Welcome to hiking heaven. The Picos de Europa National Park is the jewel in Spain’s crown, a glorious sprawl of tall limestone mountains and summer pastures dotted with traditional, welcoming villages, all connected by a network of well-maintained walking trails.
The wild and beautiful Picos de Europa (its name translates as the Peaks of Europe) range of mountains is just 12 miles inland from the northern coast of Spain and stretches across three of the country’s provinces (Cantabria, León, and Asturias), covering 250 square miles of wild landscape. Hike the hills in the morning, surf or swim on the beautiful coast in the evening – does a day of adventure get better than that?
Ready to plan for the Picos? It’s worth remembering that Brits, Americans, and other visitors from outside the EU will need to fill in an ETIAS application online to go to Spain from 2024.
Mountain highs – six adventures in Spain’s Picos de Europa
Imagine waking up to green peaks that rise above 2,600 metres, their rocky faces cutting through the cloud, with villages steeped in tradition to stay in and remote mountain refuges to refuel at along the way. The Picos de Europa National Park is a roofed by iconic limestone mountains – dominating the skyline is Naranjo de Bulnes, boasting one of the park’s tallest summits at 2,519 metres and revered by local climbers. But whether you’re a seasoned hiker or new to the rambling game, there’s a mountain trail to suit every level here.
Explore the Cares Gorge
The Cares Gorge is the perfect first stop in the National Park. Also known as the “Divine Gorge”, this 7-mile trail is one of the most famous hikes in Spain. The upper reaches of this day-long route will take your breath away (look out for waterfalls and wild goats), and the trail connects two beautiful mountain villages, Caín de Valdeón in Leòn) and Poncebos in Asturias.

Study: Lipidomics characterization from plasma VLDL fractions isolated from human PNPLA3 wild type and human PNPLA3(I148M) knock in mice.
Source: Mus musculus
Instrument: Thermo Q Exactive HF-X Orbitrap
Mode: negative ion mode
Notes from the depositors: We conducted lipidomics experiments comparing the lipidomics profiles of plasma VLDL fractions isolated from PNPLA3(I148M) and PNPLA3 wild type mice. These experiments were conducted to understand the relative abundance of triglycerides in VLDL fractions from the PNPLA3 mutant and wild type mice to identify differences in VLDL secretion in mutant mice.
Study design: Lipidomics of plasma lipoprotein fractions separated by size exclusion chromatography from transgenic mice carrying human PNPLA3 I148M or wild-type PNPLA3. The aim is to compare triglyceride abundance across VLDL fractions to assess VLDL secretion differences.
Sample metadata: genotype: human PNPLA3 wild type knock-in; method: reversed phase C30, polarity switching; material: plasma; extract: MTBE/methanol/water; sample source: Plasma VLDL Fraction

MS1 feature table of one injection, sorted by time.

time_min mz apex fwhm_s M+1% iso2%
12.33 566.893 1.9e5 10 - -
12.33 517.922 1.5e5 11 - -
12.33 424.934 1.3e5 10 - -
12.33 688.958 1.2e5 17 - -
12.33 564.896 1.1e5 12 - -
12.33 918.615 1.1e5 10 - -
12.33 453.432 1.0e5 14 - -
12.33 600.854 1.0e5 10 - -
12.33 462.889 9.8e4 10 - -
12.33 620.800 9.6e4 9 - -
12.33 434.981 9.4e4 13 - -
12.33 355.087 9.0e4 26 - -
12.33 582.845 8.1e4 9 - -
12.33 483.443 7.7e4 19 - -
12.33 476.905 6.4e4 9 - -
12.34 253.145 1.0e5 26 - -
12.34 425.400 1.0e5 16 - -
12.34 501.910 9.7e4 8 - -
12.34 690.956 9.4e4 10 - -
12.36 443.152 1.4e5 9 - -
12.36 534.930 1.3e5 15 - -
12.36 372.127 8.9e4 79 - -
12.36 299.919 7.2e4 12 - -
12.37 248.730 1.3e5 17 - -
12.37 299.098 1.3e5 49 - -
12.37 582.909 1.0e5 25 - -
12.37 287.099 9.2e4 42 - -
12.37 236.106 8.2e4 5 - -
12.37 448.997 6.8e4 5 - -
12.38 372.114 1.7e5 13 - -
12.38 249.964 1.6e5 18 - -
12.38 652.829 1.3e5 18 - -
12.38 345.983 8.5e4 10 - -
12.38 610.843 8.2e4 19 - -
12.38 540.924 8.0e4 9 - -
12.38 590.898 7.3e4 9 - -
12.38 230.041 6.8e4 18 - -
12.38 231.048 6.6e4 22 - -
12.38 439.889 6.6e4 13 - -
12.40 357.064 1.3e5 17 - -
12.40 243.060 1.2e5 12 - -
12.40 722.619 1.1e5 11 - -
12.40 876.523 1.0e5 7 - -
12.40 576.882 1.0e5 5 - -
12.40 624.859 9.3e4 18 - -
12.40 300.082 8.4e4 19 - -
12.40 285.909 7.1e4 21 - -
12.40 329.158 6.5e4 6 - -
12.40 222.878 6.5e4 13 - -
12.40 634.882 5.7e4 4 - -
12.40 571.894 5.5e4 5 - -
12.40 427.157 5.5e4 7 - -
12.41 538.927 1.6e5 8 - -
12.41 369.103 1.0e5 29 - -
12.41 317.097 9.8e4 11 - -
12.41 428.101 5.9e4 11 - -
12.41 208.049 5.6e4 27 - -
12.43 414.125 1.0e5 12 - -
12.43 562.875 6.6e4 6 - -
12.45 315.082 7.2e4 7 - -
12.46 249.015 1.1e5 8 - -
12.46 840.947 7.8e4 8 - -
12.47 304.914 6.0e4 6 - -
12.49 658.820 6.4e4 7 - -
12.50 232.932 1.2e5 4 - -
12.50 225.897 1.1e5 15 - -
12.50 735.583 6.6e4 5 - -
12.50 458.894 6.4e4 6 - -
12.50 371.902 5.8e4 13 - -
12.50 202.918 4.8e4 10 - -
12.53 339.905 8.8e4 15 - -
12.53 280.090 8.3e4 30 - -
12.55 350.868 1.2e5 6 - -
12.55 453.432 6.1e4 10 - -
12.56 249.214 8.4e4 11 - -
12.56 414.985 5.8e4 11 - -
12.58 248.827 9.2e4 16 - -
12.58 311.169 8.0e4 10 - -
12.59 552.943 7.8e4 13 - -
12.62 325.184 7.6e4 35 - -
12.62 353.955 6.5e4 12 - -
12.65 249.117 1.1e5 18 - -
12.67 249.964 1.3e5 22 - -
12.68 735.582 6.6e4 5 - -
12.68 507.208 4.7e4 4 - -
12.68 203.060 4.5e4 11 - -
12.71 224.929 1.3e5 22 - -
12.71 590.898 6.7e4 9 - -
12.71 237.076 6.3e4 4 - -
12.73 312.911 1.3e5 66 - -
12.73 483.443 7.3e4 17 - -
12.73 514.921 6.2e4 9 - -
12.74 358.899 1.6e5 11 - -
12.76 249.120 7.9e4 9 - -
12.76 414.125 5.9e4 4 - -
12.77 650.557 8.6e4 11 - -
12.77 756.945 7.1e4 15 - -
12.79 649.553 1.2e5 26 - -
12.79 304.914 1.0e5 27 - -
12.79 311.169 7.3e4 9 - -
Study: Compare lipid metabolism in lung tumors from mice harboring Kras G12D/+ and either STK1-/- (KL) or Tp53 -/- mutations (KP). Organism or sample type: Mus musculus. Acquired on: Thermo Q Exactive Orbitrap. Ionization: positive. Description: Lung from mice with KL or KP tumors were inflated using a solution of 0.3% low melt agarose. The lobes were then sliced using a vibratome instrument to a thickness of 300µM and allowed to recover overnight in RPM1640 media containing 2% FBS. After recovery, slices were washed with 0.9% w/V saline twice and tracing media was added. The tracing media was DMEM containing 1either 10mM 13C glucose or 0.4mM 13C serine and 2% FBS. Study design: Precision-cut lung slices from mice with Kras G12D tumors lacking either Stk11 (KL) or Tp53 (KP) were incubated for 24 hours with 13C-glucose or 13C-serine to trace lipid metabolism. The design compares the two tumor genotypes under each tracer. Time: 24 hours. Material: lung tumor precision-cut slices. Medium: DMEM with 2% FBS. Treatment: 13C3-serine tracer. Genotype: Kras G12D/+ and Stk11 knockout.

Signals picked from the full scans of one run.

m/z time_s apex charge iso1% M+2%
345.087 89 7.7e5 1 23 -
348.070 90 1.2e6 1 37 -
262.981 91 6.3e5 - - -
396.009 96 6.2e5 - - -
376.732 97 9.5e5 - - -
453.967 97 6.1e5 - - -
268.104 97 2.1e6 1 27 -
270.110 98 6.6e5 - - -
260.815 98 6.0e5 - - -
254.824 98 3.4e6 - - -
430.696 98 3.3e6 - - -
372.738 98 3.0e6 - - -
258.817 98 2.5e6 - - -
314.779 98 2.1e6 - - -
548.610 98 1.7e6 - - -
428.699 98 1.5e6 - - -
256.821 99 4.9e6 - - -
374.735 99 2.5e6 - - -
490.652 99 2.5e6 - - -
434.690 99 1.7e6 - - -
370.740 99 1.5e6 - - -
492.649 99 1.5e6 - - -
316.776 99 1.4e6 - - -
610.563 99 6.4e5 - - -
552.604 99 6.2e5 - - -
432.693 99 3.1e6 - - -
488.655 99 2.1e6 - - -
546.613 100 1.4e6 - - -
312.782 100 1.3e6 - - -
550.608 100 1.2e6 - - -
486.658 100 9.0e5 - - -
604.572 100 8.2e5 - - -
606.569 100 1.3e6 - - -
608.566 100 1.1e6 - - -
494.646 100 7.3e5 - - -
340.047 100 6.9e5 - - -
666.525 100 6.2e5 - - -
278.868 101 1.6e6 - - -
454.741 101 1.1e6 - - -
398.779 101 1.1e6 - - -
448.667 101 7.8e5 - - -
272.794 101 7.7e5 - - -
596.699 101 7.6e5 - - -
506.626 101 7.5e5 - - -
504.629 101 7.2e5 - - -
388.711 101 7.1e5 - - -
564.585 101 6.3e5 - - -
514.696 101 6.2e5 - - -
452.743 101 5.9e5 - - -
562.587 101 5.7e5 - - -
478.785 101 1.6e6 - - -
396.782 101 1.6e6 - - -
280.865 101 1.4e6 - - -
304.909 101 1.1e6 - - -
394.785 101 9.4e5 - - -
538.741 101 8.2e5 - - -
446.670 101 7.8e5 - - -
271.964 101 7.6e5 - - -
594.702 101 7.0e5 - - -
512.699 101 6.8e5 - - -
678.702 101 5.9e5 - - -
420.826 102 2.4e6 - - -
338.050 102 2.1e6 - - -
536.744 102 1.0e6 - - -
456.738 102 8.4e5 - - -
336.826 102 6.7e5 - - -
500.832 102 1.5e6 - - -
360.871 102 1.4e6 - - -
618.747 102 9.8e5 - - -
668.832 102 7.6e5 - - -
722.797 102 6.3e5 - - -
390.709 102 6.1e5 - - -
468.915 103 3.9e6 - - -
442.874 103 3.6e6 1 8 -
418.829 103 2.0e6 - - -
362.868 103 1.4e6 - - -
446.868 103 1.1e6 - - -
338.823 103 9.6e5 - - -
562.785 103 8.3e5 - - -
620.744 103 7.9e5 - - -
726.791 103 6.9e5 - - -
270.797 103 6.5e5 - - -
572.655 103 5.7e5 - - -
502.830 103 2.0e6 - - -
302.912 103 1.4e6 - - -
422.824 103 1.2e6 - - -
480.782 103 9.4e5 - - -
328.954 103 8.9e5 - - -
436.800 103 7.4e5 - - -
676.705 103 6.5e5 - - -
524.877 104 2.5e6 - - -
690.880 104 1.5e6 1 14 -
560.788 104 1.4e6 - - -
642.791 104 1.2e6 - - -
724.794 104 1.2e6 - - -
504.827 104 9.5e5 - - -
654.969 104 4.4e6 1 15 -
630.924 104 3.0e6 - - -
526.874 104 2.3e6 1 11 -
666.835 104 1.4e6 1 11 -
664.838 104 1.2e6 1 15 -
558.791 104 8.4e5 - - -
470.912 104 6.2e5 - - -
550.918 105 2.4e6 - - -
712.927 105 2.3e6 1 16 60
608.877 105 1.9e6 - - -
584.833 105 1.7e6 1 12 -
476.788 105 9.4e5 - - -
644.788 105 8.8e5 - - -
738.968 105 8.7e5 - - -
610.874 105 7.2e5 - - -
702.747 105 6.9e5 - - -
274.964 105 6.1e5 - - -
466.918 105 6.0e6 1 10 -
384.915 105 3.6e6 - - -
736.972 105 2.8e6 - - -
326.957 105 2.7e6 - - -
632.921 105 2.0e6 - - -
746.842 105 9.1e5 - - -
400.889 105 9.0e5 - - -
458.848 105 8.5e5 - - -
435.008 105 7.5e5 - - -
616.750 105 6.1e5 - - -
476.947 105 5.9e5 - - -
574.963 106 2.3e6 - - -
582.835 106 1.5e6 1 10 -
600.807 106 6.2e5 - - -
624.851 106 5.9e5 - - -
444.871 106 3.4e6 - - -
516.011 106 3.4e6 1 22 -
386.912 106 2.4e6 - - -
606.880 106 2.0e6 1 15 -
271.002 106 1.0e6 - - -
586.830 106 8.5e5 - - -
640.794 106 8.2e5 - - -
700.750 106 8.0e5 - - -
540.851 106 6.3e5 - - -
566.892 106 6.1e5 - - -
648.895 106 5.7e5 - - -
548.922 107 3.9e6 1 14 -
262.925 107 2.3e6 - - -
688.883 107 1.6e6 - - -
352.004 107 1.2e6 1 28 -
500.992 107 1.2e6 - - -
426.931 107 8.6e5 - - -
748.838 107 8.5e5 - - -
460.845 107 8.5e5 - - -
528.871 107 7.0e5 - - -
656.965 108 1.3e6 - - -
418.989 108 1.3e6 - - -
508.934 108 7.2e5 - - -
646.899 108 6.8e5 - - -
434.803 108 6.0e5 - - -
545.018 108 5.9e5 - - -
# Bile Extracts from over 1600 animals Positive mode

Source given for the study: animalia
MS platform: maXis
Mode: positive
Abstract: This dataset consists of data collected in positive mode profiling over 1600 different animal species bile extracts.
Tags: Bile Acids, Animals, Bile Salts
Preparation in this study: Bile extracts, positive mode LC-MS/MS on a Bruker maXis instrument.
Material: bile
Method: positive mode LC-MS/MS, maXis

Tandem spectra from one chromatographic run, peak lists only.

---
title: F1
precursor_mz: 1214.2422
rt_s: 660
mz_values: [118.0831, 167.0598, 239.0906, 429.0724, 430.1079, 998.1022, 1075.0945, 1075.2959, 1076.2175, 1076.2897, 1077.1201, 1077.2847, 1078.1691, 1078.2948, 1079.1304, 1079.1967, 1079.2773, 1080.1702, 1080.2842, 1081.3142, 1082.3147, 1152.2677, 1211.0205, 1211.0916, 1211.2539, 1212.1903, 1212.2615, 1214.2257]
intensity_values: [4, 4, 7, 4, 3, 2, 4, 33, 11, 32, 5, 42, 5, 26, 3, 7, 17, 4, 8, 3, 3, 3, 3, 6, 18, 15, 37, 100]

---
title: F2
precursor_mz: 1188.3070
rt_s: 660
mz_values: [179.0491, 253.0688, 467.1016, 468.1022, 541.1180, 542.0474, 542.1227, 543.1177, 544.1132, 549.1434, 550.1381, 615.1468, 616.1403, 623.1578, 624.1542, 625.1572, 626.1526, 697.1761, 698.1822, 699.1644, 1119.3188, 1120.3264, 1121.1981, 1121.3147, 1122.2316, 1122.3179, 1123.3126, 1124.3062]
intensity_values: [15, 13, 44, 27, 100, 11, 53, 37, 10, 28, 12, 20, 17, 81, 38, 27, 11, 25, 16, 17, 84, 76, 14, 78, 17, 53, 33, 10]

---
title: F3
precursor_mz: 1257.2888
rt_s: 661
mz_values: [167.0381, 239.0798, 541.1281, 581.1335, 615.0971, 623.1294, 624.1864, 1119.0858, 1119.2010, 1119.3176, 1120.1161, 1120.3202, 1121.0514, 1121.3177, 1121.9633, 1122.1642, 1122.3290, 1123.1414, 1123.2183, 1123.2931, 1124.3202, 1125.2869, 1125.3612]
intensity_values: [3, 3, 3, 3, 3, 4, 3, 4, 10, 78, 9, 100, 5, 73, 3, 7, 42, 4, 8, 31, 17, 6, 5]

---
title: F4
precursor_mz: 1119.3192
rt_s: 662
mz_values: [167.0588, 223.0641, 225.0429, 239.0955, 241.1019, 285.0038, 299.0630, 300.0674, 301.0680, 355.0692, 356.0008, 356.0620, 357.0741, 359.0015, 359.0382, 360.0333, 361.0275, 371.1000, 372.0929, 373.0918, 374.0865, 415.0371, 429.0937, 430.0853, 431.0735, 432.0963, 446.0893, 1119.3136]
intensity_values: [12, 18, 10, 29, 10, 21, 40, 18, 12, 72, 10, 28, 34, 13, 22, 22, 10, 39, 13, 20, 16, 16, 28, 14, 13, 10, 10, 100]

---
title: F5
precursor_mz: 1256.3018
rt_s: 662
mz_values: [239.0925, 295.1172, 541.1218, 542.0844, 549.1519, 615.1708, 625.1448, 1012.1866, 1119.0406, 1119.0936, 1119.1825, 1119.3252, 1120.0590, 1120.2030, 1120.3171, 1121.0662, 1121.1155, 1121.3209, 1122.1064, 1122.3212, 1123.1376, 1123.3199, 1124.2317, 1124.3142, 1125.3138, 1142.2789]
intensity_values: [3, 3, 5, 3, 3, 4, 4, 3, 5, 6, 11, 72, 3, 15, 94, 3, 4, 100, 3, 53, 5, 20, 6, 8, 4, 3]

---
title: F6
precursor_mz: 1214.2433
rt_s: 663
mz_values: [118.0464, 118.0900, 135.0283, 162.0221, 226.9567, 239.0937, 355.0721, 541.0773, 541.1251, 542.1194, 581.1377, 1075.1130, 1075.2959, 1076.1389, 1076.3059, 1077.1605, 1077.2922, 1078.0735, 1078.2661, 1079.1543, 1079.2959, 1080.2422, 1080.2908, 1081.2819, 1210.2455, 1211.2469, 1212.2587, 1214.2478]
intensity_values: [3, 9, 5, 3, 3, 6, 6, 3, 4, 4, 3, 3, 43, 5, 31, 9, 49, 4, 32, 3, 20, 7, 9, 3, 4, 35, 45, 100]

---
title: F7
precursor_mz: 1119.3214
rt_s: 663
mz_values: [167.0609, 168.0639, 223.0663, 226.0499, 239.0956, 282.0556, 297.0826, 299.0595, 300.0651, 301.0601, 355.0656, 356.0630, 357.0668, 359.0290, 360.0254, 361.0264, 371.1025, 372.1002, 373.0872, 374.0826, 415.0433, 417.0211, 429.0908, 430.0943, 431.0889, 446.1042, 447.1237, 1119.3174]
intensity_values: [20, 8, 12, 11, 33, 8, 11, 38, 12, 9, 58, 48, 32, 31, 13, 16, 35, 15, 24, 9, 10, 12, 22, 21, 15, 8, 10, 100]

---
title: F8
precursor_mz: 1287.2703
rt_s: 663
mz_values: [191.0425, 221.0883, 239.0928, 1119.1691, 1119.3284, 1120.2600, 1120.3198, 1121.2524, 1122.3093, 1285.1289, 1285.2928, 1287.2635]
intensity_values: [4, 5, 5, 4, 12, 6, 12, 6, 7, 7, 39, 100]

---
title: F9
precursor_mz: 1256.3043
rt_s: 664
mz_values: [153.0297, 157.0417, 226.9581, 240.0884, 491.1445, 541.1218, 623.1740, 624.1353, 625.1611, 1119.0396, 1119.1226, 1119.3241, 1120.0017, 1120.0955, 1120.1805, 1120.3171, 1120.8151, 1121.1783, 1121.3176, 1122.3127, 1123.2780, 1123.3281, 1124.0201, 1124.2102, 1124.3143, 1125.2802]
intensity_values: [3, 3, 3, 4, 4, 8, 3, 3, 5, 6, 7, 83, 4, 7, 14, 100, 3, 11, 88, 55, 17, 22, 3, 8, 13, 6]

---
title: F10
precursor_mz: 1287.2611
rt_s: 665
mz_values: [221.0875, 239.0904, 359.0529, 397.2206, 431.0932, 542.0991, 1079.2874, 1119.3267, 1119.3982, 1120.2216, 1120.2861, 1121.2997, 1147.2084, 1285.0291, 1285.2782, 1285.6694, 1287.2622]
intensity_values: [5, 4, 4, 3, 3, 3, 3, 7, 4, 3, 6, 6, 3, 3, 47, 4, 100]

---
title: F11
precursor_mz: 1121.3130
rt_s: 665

Tackle the Anillo de Picos
Up for a bigger challenge? Plan a multi-day trek along the Anillo de Picos, three linked, circular routes that ring the mountains of the National Park and stop at nine remote refuges, with 93 miles of high-altitude trail to cover in total. A wonderful way to really get under the skin of the Picos.
Spot local flora and fauna
The Picos de Europa’s biodiversity is astonishing. Eagles, buzzards, choughs, and vultures wing their way through the skies, while the rocky peaks and green slopes provide the perfect habitat for foxes, deer, and Cantabrian chamois — a type of mountain antelope unique to the region. There are even bears and wolves hiding away in the remote parts of the mountain range. Trails are also lined with a colourful tapestry of flora – keep an eye out for the beautiful and rare purple foxglove.
Just add water
Seek out the enchanting Lakes of Covadonga. Two glacial lakes — Lake Enol and Lake Ercina — offer the perfect spot to rest weary legs, and you might even be lucky enough to spot semi-wild horses grazing here. While visiting Covadonga, stop by the Santa Cueva de Nuestra Señora de Covadonga (Holy Cave of Our Lady of Covadonga), where a beautiful church perches above a waterfall feeding a pool of emerald-green water. If you’re in the northern part of the mountains, you aren’t far from the coast, either – Asturias is one of the best spots in Spain for water sports.
Stroll around Sotres
Welcome to Sotres, where stone cottages cluster under the eastern massif of the Picos to make up the highest village in Asturias, at 1,050 metres. Like so much of the National Park, Sotres feels totally untouched. This region is the only corner of the country that was unconquered by Moorish invaders, and is where the modern nation of Spain is said to have originated after the battle of Covadonga in 722. Now it’s home to cheese-makers and welcoming restaurants, is surrounded by traditional pastures and is the jumping-off point for gorgeous trekking routes.
A Taste of Tradition
The Picos de Europa is unique in Spain in that it is the only nature reserve in the country where people actually live. There are 11 vibrant villages spread throughout the mountains where you can stop and get a taste of the local fare of Asturias, Cantabria, and León, famed for their hearty dishes and artisanal cheeses. Make sure to try the Cabrales, a blue cheese matured in the natural caves, fabada asturiana (a rich bean stew) and local sidra, apple cider that’s poured from a height to aerate it.